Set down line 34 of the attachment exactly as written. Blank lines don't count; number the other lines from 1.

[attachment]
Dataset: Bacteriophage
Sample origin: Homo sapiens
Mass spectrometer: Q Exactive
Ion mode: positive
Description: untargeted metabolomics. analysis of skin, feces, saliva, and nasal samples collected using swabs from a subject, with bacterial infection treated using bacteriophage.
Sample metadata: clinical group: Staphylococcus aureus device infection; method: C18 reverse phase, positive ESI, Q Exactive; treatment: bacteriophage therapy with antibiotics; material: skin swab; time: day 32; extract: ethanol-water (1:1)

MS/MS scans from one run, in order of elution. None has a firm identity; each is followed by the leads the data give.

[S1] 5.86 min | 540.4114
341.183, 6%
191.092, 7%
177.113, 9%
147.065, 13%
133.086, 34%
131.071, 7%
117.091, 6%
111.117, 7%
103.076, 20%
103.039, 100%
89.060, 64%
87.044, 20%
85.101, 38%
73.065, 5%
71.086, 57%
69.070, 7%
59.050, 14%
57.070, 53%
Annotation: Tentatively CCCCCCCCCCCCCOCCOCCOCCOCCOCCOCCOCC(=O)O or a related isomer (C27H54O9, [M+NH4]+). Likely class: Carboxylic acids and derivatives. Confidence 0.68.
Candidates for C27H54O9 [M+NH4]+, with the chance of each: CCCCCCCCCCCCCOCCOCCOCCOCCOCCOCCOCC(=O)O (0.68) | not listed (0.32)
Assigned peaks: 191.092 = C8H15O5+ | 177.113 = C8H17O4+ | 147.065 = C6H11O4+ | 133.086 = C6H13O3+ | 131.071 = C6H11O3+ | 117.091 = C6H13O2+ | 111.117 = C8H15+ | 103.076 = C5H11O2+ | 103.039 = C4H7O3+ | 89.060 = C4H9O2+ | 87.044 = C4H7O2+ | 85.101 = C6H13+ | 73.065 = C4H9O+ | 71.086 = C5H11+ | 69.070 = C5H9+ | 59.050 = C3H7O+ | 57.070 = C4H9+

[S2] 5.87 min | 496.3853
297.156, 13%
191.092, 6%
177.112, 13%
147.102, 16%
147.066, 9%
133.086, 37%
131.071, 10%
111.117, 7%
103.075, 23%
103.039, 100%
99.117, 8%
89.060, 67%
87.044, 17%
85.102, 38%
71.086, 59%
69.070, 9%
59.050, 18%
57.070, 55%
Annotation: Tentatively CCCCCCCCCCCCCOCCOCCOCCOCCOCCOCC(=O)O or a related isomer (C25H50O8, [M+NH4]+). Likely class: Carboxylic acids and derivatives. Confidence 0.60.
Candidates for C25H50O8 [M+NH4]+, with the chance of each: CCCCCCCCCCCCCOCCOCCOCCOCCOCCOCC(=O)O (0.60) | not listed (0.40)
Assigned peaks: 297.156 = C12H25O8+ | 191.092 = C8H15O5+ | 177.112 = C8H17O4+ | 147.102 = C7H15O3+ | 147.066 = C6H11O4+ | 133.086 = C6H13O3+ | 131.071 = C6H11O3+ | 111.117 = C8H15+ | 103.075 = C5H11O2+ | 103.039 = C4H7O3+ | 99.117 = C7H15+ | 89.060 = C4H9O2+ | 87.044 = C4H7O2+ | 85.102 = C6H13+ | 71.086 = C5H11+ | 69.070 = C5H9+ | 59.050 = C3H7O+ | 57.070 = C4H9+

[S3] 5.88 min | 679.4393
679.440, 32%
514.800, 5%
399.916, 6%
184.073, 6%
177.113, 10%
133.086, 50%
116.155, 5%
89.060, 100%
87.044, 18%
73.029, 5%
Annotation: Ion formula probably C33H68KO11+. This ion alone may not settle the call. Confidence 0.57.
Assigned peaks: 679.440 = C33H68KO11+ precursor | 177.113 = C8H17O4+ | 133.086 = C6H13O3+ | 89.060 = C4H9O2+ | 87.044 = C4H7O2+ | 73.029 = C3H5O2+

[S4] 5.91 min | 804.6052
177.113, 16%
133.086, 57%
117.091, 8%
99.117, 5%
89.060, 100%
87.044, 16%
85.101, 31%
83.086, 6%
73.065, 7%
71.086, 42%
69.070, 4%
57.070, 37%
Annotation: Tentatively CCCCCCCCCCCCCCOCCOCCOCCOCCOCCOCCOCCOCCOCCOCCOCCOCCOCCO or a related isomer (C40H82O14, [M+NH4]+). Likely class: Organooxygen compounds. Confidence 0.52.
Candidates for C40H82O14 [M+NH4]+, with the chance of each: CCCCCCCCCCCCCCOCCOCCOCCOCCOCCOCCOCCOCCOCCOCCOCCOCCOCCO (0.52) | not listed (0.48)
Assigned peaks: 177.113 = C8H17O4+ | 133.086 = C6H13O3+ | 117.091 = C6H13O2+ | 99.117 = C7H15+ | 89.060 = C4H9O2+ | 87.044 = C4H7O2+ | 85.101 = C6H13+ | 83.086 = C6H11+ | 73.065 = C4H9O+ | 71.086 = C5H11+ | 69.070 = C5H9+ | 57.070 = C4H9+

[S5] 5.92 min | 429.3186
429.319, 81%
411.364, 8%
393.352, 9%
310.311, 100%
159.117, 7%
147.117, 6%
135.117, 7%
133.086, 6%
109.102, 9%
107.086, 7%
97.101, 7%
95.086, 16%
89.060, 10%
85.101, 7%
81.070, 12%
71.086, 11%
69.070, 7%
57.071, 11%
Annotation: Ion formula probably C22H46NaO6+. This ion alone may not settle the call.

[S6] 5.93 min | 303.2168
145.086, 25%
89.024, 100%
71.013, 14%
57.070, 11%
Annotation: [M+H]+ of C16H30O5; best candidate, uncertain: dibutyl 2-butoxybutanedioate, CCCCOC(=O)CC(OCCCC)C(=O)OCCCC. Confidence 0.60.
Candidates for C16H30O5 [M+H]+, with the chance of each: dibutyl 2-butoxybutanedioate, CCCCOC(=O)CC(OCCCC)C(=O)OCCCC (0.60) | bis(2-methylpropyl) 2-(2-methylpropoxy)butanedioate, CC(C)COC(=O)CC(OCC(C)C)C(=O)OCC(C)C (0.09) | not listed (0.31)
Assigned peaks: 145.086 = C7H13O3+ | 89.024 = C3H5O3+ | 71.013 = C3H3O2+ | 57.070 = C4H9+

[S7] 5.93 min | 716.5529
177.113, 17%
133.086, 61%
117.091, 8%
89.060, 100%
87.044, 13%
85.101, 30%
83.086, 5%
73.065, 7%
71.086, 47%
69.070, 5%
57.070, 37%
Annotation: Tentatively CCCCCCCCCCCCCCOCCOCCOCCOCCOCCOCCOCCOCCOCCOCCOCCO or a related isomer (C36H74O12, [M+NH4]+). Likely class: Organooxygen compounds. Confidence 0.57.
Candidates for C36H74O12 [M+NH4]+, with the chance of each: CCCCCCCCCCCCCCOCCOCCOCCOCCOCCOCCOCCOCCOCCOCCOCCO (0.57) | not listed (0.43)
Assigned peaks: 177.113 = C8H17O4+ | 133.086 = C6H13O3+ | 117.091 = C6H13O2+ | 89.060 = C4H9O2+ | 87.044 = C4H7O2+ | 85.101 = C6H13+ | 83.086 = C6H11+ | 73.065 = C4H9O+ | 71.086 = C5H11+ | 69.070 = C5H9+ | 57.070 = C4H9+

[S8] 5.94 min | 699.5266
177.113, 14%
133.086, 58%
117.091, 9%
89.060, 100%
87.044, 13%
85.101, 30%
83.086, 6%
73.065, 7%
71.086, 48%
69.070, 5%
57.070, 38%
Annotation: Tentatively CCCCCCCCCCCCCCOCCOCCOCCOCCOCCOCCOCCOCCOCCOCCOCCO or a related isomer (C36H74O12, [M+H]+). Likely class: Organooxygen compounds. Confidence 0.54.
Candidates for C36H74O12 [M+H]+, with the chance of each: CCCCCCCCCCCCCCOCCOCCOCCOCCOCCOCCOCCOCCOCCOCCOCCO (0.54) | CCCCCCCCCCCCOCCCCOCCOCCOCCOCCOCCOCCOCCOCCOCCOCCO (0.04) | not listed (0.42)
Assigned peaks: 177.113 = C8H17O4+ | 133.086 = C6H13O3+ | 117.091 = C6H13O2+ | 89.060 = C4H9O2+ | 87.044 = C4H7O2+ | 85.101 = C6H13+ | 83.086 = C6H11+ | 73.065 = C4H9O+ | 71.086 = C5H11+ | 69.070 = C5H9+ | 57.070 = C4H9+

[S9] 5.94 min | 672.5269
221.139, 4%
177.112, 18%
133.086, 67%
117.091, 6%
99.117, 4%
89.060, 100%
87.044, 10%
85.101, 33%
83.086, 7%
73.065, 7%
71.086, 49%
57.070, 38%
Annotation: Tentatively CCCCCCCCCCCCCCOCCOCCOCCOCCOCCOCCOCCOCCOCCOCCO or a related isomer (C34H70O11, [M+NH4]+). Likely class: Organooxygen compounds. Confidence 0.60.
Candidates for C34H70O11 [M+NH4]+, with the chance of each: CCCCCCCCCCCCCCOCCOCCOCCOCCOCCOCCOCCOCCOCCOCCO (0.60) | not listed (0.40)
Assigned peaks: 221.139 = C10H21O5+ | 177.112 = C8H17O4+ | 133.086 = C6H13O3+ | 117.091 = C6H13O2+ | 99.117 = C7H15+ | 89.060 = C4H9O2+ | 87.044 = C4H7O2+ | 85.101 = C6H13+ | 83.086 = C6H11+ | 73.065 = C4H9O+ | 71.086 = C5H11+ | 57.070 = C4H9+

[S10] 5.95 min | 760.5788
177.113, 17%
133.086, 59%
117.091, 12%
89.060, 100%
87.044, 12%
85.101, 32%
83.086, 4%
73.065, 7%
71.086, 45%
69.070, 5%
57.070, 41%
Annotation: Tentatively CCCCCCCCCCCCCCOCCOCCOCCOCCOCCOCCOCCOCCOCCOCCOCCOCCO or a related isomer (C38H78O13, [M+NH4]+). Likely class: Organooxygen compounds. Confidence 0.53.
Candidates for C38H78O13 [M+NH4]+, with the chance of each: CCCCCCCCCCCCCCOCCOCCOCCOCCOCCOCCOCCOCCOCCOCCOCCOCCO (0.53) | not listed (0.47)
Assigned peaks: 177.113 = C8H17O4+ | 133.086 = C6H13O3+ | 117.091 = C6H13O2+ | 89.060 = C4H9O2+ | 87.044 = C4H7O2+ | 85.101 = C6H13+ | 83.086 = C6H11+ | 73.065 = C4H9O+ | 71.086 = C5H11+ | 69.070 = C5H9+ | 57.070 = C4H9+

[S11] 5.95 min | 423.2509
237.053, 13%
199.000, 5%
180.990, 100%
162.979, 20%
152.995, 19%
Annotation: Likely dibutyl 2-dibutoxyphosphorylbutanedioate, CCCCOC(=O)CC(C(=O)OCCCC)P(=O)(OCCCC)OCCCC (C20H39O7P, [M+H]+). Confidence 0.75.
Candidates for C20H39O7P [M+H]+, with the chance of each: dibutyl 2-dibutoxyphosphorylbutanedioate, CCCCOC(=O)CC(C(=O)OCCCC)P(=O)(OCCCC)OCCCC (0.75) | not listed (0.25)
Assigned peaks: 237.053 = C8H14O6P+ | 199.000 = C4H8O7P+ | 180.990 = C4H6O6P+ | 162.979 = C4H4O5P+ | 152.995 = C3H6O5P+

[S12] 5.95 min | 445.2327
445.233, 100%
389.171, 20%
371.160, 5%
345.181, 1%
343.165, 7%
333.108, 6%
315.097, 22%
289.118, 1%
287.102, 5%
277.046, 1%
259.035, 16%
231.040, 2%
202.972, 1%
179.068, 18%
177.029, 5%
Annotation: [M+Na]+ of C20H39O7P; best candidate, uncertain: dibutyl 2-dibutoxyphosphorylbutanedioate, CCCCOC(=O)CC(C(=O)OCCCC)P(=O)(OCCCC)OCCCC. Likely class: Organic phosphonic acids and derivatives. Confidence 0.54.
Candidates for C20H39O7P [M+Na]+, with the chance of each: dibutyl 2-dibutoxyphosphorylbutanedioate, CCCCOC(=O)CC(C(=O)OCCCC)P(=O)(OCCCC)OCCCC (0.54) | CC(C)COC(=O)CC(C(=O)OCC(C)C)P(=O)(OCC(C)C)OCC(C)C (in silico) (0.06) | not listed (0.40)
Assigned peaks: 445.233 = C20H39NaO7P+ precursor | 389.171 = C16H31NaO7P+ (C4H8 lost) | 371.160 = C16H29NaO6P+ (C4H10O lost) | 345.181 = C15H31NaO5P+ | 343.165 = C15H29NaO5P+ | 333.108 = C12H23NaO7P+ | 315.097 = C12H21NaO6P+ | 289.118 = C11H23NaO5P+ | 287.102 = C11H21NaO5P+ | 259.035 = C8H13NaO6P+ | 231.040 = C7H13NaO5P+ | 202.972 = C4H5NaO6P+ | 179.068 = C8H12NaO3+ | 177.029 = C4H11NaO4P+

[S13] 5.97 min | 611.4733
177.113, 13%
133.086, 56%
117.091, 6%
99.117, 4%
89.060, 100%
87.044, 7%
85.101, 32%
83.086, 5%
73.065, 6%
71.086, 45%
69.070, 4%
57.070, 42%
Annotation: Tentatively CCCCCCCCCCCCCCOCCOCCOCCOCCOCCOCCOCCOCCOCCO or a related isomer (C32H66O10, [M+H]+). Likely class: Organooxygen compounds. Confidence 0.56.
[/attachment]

147.102, 16%